Author: Jiqing Hansen

Having worked passionately for 15+ years in Medicine, I felt that I yearned to do something a little bit different, something that satisfies my curiosity and creativity, maybe something that helps to inform me and others what our world will look like in the future. That's when I took on the challenge of being the editor & expert relationship manager at Supertrends. I love the fact that I can still be in touch with my academic background when I am trying to understand and reach out to the experts in the most exciting fields. I also love the diverse and enthusiastic team at Supertrends. The best of all, I get to have a peek into the future, and I am at the position of helping many others to get the opportunity to look into the future.

The Human Brain, the Least Understood and Most Exciting Organ

Paul survived a car crash but was paralyzed because of a spinal cord injury. In the hospital, doctors inserted an implant into his brain and another implant to the end of his spine. The two implants were connected and formed a channel to communicate the brain signals to the lower part of the spinal cord that is still functional. Paul was able to walk again. The above is an imagined story, but it may well happen in the future. Neuroscientists and entrepreneurs like Elon Musk are experimenting with new approaches to repair damaged neural connections currently considered untreatable. The...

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3D Printing is a Game-Changer in Surgery

In 2016, a nine-month-old baby boy in China was found to have a rare heart defect. He was taken to the hospital in critical condition. Without surgery, doctors estimated that he had only a 20 percent chance of surviving to his first birthday. However, the complexity of the surgery was a risk factor that concerned his doctor. The doctor 3D-printed a full-size model of his tiny heart for the surgery pre-planning. The baby recovered after the surgery and is expected to live with little to no lasting ill effects. The Seven Revolutions in Healthcare That Will Impact Your Life – Part 2 Healthcare,...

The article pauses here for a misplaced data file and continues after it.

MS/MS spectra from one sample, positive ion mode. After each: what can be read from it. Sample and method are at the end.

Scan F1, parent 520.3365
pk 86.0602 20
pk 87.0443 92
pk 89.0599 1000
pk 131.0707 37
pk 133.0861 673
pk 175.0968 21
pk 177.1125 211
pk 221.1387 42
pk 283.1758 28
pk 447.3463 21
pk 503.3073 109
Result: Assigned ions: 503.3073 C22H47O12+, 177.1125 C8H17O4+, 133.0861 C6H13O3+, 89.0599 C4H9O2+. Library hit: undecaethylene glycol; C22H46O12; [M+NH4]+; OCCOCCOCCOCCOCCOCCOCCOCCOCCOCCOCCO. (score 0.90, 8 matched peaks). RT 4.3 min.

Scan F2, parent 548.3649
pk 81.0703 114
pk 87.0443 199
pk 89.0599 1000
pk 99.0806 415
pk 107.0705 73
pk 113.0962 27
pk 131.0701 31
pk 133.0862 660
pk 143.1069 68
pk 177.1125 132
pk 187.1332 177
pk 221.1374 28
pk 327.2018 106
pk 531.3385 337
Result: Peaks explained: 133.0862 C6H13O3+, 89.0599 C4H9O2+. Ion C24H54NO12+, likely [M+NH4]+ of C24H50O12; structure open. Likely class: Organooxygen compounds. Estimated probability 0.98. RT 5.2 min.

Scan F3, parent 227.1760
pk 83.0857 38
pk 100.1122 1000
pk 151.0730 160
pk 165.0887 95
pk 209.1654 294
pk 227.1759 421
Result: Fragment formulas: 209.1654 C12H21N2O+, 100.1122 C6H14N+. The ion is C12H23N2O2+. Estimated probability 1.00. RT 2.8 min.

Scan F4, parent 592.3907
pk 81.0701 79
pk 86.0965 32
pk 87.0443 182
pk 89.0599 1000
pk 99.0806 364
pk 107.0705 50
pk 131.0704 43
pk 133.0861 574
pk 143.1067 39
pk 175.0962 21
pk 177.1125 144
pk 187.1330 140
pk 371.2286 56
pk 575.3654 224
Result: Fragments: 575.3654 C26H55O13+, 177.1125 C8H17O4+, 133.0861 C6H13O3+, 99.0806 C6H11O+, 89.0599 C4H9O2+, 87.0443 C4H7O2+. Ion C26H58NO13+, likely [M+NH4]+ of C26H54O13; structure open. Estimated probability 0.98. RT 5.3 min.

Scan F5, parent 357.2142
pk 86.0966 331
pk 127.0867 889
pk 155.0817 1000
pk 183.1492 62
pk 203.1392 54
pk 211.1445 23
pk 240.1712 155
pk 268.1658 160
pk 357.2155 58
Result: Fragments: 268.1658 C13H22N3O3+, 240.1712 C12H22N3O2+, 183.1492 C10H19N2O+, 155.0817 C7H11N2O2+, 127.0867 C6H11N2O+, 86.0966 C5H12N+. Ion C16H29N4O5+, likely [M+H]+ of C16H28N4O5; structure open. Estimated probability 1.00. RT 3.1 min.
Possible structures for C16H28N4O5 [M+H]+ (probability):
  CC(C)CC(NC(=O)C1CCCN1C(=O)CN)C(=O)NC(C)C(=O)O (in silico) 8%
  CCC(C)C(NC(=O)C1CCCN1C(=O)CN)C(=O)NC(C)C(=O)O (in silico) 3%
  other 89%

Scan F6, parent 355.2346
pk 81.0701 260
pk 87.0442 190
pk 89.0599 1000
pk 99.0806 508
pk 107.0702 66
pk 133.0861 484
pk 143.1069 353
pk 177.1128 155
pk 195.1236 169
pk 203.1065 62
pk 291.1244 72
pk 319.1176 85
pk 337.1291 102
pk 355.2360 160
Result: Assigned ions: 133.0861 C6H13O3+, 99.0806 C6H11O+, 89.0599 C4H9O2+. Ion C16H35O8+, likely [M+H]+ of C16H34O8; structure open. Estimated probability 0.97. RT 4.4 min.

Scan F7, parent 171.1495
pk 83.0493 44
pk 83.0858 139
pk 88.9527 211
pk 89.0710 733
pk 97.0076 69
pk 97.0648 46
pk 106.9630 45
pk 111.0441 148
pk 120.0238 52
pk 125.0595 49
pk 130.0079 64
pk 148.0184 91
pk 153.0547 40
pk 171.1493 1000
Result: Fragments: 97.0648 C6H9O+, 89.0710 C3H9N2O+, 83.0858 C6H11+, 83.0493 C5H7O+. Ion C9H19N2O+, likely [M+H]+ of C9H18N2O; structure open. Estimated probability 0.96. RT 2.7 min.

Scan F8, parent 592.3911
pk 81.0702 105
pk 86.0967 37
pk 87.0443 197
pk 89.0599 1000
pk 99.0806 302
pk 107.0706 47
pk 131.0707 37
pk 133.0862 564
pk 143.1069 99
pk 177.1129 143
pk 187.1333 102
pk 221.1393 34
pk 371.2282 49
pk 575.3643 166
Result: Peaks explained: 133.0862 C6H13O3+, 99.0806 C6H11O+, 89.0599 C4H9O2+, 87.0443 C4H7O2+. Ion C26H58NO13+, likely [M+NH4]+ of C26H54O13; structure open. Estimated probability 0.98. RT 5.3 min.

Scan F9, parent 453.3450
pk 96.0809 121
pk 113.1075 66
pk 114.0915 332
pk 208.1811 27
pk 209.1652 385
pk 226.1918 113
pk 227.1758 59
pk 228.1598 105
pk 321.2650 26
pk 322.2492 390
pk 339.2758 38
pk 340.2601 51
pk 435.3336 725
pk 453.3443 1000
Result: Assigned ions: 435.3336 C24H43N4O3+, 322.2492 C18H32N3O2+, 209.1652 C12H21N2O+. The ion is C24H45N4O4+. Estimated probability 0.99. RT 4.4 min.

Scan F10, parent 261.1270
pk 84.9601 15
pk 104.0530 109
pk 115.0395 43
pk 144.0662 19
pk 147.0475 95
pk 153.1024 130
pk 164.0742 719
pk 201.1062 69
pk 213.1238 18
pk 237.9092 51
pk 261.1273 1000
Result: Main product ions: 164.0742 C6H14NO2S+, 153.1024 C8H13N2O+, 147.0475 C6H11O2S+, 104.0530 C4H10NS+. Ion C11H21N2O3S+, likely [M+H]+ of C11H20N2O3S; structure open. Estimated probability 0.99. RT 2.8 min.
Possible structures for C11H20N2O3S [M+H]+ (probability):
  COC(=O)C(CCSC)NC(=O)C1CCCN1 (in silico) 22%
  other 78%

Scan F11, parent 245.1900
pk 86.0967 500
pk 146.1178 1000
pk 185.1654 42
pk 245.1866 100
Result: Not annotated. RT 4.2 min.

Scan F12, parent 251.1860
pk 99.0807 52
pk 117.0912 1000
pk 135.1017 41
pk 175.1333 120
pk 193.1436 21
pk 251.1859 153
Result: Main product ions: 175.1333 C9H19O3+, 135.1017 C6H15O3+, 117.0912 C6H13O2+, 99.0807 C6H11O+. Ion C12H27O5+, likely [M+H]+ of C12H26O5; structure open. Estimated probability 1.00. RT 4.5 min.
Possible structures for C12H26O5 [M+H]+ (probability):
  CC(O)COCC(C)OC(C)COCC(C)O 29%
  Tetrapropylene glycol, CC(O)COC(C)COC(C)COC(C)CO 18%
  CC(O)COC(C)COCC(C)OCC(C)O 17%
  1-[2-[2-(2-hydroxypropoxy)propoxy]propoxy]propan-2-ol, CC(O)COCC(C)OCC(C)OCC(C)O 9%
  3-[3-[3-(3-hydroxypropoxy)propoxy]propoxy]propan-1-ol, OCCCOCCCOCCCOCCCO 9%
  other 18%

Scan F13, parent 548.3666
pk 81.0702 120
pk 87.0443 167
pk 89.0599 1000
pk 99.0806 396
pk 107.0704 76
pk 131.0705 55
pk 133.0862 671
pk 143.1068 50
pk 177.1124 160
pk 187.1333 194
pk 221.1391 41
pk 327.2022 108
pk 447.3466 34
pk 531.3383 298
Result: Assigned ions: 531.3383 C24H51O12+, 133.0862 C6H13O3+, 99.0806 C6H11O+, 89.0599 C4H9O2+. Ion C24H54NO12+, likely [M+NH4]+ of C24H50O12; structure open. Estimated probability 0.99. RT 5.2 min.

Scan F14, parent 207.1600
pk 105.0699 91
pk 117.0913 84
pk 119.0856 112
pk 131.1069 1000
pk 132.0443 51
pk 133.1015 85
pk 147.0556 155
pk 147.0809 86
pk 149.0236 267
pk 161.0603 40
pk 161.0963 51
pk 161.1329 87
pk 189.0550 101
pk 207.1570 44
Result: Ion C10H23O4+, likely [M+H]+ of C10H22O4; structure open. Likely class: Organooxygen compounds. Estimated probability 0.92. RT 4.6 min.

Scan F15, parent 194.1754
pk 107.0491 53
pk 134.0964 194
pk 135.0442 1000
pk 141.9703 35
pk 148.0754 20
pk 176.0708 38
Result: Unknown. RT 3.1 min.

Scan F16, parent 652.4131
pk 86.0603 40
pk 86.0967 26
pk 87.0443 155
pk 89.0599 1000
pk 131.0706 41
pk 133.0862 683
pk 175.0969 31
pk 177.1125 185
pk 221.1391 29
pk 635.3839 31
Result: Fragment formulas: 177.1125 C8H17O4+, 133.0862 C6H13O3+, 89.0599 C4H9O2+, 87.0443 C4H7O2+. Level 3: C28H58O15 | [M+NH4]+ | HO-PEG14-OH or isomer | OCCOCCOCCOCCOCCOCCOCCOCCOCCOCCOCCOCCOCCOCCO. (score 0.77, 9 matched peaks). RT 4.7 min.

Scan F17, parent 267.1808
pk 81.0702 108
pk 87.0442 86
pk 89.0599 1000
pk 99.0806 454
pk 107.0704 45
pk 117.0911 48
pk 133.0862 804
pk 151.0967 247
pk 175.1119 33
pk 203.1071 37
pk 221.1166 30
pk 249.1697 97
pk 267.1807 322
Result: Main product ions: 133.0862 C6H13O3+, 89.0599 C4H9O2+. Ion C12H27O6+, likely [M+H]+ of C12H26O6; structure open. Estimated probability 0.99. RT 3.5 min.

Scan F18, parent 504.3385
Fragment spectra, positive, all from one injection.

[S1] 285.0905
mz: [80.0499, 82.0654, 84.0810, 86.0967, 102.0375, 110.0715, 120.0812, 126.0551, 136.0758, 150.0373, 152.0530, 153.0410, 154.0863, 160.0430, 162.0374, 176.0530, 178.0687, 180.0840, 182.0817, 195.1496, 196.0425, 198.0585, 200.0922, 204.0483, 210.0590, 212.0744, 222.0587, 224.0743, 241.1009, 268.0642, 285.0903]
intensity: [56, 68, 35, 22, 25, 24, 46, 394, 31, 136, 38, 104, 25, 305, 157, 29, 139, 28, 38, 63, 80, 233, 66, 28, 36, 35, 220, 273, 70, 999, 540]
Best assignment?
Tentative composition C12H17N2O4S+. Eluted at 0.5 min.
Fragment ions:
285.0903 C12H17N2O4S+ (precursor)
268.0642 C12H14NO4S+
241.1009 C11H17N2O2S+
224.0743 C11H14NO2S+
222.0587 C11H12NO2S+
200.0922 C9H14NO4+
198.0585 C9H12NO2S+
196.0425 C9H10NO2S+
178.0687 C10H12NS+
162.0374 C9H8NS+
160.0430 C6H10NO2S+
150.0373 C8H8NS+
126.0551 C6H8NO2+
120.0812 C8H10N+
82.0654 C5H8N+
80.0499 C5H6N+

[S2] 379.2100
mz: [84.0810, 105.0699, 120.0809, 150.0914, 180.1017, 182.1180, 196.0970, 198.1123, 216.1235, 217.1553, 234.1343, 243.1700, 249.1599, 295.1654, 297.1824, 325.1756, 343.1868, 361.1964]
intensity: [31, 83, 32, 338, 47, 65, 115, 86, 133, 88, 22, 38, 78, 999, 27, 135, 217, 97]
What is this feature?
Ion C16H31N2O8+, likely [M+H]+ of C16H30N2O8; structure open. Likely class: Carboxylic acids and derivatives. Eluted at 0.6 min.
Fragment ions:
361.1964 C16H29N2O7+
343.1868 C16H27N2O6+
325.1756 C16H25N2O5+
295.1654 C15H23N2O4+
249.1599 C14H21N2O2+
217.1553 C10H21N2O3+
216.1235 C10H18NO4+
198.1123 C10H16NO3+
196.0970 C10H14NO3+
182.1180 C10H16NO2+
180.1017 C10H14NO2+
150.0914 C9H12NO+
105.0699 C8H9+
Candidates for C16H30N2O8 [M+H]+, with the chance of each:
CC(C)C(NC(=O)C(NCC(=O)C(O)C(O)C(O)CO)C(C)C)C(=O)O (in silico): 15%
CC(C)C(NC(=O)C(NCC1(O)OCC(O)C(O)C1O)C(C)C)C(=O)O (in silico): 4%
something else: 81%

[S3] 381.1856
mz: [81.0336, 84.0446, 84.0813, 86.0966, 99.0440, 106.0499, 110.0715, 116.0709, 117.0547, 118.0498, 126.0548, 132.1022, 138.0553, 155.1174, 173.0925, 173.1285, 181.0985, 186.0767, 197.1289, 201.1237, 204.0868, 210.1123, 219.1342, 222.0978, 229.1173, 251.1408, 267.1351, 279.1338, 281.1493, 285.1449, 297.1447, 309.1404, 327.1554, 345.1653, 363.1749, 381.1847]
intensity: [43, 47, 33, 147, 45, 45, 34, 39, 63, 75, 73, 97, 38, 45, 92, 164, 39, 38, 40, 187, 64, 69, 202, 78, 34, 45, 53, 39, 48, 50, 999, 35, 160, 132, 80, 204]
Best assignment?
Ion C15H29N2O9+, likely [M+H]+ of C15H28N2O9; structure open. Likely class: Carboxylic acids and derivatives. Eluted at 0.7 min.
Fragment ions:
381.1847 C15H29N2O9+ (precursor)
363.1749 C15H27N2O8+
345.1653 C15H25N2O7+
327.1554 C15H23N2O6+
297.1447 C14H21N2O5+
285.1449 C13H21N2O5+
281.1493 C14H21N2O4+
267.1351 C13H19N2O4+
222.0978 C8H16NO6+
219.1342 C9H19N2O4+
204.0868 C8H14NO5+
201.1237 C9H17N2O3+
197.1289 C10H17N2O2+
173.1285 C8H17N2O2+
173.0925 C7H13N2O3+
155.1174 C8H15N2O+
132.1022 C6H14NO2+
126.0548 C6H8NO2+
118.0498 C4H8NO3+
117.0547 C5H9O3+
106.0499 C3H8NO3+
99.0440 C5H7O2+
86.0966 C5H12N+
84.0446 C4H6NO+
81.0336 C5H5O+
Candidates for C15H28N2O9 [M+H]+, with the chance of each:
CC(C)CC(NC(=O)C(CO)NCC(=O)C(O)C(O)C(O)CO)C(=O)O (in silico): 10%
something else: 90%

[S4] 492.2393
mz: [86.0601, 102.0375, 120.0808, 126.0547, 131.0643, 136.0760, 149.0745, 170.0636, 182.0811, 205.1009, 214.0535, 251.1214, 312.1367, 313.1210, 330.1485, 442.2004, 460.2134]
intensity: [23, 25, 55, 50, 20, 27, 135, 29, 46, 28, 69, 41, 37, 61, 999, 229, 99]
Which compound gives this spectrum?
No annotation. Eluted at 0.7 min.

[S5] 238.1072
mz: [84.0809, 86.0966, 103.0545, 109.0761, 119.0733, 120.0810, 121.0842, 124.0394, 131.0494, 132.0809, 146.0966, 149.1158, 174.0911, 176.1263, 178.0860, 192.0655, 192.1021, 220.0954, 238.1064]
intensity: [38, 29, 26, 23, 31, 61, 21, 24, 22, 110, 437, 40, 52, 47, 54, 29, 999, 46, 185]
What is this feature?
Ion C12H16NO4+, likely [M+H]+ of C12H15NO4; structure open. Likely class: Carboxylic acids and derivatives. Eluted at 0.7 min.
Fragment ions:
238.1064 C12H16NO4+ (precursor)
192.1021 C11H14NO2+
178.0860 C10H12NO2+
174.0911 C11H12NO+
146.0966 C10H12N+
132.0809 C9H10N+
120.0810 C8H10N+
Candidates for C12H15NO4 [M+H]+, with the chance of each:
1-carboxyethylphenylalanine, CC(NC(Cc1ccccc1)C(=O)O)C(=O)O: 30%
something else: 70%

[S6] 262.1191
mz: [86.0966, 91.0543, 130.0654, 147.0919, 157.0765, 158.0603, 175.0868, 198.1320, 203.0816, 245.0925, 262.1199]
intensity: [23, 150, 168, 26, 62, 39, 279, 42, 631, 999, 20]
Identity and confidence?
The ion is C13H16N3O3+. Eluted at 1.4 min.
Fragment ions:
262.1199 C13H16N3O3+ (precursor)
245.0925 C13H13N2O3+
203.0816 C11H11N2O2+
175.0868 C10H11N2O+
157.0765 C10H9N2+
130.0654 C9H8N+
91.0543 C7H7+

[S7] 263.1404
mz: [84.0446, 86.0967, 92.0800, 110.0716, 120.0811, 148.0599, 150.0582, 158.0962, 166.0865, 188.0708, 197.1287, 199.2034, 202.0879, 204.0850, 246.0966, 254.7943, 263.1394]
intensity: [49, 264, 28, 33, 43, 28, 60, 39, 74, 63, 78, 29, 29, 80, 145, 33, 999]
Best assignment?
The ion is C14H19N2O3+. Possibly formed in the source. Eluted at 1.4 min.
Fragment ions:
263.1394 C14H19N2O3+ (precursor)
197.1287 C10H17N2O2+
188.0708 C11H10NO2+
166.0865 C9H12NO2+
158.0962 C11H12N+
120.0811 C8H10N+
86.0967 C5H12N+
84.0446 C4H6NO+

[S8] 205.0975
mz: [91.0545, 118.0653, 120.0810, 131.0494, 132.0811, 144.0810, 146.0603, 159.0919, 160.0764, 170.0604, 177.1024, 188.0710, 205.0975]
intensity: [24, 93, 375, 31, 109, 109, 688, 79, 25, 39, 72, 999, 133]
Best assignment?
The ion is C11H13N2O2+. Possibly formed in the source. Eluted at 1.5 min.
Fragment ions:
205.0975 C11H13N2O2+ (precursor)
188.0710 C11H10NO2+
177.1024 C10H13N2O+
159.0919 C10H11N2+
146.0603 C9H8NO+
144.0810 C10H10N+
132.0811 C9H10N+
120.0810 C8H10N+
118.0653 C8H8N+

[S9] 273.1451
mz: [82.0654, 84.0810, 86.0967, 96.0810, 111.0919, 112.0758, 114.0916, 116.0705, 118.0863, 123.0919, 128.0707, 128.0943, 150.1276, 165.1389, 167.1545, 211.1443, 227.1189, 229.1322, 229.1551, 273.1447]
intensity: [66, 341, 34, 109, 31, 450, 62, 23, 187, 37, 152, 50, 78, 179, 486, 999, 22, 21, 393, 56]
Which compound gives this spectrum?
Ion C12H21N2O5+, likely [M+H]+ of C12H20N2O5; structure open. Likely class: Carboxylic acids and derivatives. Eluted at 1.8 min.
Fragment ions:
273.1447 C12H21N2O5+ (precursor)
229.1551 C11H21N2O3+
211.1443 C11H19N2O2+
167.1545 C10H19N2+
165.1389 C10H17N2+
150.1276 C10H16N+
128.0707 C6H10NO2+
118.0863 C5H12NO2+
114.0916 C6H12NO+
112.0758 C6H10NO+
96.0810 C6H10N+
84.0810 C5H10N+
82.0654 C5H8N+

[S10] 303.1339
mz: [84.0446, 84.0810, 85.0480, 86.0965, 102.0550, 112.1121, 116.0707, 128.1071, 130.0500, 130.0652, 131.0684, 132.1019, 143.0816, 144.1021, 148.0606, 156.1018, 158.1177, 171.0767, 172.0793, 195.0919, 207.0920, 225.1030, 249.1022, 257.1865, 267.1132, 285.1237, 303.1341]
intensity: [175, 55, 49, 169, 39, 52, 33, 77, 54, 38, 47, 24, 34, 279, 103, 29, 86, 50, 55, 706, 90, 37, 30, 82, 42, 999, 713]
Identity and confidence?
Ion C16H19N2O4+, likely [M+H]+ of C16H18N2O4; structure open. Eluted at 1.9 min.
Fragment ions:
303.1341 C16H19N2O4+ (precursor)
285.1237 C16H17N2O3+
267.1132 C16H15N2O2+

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Genomics Spells the End of ‘One Size Fits All’ Medicine

The same disease can cause different symptoms in different people. The same drug affects everyone differently.  COVID-19 has reminded us once again that medicine is not “one size fits all”.  Breakthroughs in genomics have made it possible to tailor prevention, diagnosis, and treatment to individual levels.  The Seven Revolutions in Healthcare That Will Impact Your Life – Part 1 Within five to ten years, healthcare as we know it may be changed radically. Disruptive technologies such as genomics, artificial intelligence, or 3D printing have already started to have an...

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Meat, Culture, and Cultured Meat: Supertrends Surveys Consumer Attitudes Toward Cell-Based Meat

The young industry of cultured meat has seen many technological, funding, and regulatory breakthroughs in 2020. Despite the rapid growth, some questions remain to be answered: Will consumers eat cultured meat? Will cultured meat face negative consumer attitudes, similar to genetically modified food?   Cultured meat, or cultivated meat, is meat produced in a laboratory environment from animal cells. 2020 has been a record-breaking year for this young industry. Investment in this sector soared to US$350 million; fetal bovine serum (FBS)-free media has been developed and commercially produced;...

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The First Cultivated Seafood Company from Africa

Cultured seafood, synthetically grown from fish or crustacean cells in a bioreactor, is being touted as one of the next major developments in the food industry. Most of the small but growing number of companies in the sector of cultured meat are based in the US, Europe, and Asia. However, the cutting-edge technology is also gaining a foothold on the African continent. Supertrends spoke to Marica Quarsingh, the CEO of Africa’s first cultured seafood company. In 2020, Marica Quarsingh’s promising energy efficiency project was brought to a halt by the COVID-19 pandemic. Instead of looking backward,...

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Aging

When Does Your Brain Start Aging?

Some people think the brain aging starts after 65. The onset of Alzheimer’s disease, the most common form of age-related dementia that slowly destroys memory and thinking skills, usually occurs after age 65. However, decades of diligent work on this disorder have not resulted in any effective treatment. Could it be that we diagnose and treat brain aging too late? Do our brains begin to age long before any visible signs can be detected? A recent study found that people in middle age, who have older biological age, can have signs of advanced brain aging, diminished sensory-motor functions,...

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tablet screen showing a digital gut model

Inside the World of the Gut Microbiome